Mounting Unix Shares with a Windows NFS Client (2024)

Network File System (NFS) is an open standard for distributing a file system across a network for multi-client access. Designed in 1984, NFS has grown to include many authentication methods at both the share (export) and file system levels, including client IP/hostname, auth_sys (Unix auth), Kerberos and NFSv4.x ACLs.

This blog post explains how to mount an NFS share on a Windows client.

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How NSF works with Windows operating systems

While you’re likely to be familiar with accessing network file shares via Server Message Block (SMB) or the Windows implementation of SMB (CIFS), NFS is still prevalent in production environments with Unix servers.

Unfortunately, NFS traditionally did not play well with environments that mix Windows with Unix: To enable Windows client access to NFS exports, each NFS export needed a Samba share equivalent (an SMB implementation for Unix).

However, this changed when Microsoft implemented NFS client and server tools. Microsoft’s NFS documentation lists the following operating system support:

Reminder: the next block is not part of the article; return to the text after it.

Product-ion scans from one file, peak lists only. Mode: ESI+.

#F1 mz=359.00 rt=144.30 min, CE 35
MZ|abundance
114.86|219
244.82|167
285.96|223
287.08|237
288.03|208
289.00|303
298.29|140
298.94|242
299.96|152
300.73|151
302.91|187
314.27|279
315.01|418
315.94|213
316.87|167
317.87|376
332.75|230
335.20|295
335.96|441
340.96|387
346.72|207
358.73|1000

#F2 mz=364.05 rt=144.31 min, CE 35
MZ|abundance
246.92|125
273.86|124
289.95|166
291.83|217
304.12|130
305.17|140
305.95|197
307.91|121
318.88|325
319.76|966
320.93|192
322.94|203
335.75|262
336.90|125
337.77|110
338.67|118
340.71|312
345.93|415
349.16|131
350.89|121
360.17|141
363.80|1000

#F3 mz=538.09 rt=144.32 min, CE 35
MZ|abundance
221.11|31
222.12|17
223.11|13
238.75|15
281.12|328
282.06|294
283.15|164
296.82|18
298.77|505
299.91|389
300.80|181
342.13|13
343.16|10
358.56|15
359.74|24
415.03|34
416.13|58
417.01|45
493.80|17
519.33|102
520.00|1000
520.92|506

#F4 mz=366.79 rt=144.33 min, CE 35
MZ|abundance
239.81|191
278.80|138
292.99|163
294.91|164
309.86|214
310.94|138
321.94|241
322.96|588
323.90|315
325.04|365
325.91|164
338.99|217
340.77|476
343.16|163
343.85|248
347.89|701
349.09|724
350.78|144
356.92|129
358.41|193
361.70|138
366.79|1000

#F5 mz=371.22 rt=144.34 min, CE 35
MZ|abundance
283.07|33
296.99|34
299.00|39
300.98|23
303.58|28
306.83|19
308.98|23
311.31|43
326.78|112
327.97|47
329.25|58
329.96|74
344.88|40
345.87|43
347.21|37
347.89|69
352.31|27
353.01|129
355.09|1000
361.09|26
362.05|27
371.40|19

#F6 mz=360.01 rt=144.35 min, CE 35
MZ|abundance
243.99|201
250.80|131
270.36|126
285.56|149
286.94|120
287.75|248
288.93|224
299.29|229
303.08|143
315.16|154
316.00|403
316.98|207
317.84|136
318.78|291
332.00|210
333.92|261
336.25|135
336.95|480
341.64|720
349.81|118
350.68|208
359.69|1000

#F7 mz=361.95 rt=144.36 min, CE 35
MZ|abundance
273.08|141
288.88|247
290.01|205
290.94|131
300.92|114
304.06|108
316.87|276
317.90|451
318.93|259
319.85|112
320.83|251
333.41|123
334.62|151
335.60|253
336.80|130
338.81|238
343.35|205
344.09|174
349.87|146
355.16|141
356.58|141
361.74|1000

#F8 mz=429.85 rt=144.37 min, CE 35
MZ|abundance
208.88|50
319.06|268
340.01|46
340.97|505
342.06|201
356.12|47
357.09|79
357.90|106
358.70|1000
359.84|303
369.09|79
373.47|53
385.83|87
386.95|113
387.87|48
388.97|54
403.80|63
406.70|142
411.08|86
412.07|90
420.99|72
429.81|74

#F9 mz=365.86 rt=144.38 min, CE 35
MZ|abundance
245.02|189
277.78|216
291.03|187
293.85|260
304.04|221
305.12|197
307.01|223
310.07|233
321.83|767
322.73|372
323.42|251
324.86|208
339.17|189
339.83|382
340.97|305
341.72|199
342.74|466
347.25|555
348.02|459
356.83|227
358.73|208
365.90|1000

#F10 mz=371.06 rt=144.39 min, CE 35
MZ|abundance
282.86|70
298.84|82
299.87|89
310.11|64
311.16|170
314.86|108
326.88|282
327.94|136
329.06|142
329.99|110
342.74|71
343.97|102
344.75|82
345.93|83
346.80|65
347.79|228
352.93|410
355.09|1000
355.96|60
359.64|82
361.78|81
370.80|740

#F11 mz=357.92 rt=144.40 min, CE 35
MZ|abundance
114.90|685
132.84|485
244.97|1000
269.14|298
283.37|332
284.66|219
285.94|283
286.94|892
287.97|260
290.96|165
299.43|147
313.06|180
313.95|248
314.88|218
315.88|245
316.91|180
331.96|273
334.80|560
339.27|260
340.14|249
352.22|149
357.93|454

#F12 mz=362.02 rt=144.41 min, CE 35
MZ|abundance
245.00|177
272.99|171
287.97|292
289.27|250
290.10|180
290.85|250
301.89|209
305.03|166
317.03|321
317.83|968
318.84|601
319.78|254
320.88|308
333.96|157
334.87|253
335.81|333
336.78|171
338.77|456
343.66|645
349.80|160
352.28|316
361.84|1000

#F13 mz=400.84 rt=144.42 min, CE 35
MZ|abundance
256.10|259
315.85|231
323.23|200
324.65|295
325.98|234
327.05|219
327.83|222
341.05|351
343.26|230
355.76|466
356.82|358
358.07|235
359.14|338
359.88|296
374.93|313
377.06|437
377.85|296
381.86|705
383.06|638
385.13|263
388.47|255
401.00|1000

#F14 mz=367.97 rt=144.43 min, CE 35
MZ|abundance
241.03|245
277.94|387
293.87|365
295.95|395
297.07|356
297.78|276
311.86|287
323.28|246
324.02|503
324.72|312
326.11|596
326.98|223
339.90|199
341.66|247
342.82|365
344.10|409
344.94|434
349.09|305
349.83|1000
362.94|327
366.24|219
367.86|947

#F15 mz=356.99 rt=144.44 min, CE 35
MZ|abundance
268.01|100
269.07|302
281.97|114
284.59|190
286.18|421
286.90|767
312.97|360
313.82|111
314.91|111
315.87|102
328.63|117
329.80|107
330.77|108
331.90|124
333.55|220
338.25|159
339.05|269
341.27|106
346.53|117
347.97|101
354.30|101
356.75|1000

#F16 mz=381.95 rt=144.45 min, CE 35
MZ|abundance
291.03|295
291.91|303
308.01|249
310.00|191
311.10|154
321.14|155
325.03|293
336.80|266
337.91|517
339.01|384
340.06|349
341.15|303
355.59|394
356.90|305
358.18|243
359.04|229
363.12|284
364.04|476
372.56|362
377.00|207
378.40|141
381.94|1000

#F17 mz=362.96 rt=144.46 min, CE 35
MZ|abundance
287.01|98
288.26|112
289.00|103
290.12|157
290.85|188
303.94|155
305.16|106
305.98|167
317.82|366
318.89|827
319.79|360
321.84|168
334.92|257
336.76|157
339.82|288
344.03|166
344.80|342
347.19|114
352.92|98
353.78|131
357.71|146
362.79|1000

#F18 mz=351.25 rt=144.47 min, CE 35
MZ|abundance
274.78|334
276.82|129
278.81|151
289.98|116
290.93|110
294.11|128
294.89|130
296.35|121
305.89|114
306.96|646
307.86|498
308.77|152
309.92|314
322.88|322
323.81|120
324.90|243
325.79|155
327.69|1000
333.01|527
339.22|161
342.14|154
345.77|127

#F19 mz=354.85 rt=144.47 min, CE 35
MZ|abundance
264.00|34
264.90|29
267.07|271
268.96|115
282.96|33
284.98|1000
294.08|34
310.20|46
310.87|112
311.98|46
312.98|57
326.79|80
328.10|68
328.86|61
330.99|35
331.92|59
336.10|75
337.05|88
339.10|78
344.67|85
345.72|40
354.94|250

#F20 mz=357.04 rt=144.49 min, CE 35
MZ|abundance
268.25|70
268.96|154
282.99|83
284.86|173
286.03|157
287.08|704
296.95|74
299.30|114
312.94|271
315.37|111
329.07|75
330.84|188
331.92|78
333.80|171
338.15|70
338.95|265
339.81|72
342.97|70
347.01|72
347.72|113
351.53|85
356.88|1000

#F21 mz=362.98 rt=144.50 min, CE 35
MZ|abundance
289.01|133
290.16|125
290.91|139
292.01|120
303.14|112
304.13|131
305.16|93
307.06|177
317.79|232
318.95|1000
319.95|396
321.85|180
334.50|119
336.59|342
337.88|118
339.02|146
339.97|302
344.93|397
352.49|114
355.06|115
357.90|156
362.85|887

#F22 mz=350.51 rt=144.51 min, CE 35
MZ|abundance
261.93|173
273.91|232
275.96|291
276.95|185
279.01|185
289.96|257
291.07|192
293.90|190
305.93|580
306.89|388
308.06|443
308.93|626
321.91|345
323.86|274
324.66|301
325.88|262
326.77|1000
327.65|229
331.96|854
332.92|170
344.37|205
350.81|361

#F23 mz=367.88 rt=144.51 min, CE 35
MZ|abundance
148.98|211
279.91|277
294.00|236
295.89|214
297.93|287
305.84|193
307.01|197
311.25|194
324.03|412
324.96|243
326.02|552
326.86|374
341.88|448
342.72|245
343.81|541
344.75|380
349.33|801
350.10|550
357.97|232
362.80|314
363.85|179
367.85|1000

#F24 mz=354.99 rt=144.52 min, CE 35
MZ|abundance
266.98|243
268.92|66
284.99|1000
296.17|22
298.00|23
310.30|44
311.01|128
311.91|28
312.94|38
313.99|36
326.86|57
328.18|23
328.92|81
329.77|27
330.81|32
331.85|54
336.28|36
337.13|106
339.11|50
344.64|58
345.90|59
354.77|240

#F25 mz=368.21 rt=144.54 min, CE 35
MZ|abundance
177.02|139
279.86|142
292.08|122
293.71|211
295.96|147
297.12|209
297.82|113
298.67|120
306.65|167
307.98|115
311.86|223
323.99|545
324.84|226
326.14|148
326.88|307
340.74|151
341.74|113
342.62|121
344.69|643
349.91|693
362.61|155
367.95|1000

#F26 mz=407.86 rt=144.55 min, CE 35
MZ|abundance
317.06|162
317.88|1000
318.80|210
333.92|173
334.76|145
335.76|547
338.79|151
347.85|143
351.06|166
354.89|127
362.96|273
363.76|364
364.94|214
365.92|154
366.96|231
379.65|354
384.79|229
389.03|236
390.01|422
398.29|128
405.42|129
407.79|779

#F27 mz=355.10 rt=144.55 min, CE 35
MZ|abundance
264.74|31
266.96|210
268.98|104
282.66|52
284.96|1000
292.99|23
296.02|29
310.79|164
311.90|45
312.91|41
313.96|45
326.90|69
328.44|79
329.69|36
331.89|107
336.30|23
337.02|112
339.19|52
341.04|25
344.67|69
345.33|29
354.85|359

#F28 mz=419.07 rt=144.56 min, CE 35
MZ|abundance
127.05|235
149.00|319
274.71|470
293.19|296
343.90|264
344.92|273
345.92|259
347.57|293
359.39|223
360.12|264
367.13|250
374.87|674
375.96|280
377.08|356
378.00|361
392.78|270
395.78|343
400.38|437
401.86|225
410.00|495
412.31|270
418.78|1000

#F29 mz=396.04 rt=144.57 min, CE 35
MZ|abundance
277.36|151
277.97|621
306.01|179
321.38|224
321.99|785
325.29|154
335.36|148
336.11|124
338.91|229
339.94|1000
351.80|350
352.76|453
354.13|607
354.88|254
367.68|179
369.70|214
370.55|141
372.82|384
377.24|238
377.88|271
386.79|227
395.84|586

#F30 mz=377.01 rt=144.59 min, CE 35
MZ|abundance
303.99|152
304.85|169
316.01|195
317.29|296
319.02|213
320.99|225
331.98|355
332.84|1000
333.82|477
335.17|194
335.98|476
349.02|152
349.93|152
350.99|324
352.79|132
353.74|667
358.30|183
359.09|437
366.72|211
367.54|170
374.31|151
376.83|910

Operating SystemsNFS Server VersionsNFS Client Versions
Windows 7, Windows 8.1 Windows 10N/ANFSv2, NFSv3
Windows Server 2008, Windows Server 2008 R2NFSv2, NFSv3NFSv2, NFSv3
Windows Server 2012, Windows Server 2012 R2,
Windows Server 2016, Windows Server 2019
NFSv2, NFSv3, NFSv4.1NFSv2, NFSv3

How to Configure Windows as an NFS Client

Prerequisite: Enable the necessary Windows features.

Before we mount an NFS share on a Windows client, we need to enable certain features within Windows to perform NFS client operations. The PowerShell command to use depends on your client environment:

For Windows 10:

Enable-WindowsOptionalFeature -FeatureName ServicesForNFS-ClientOnly, ClientForNFS-Infrastructure -Online -NoRestart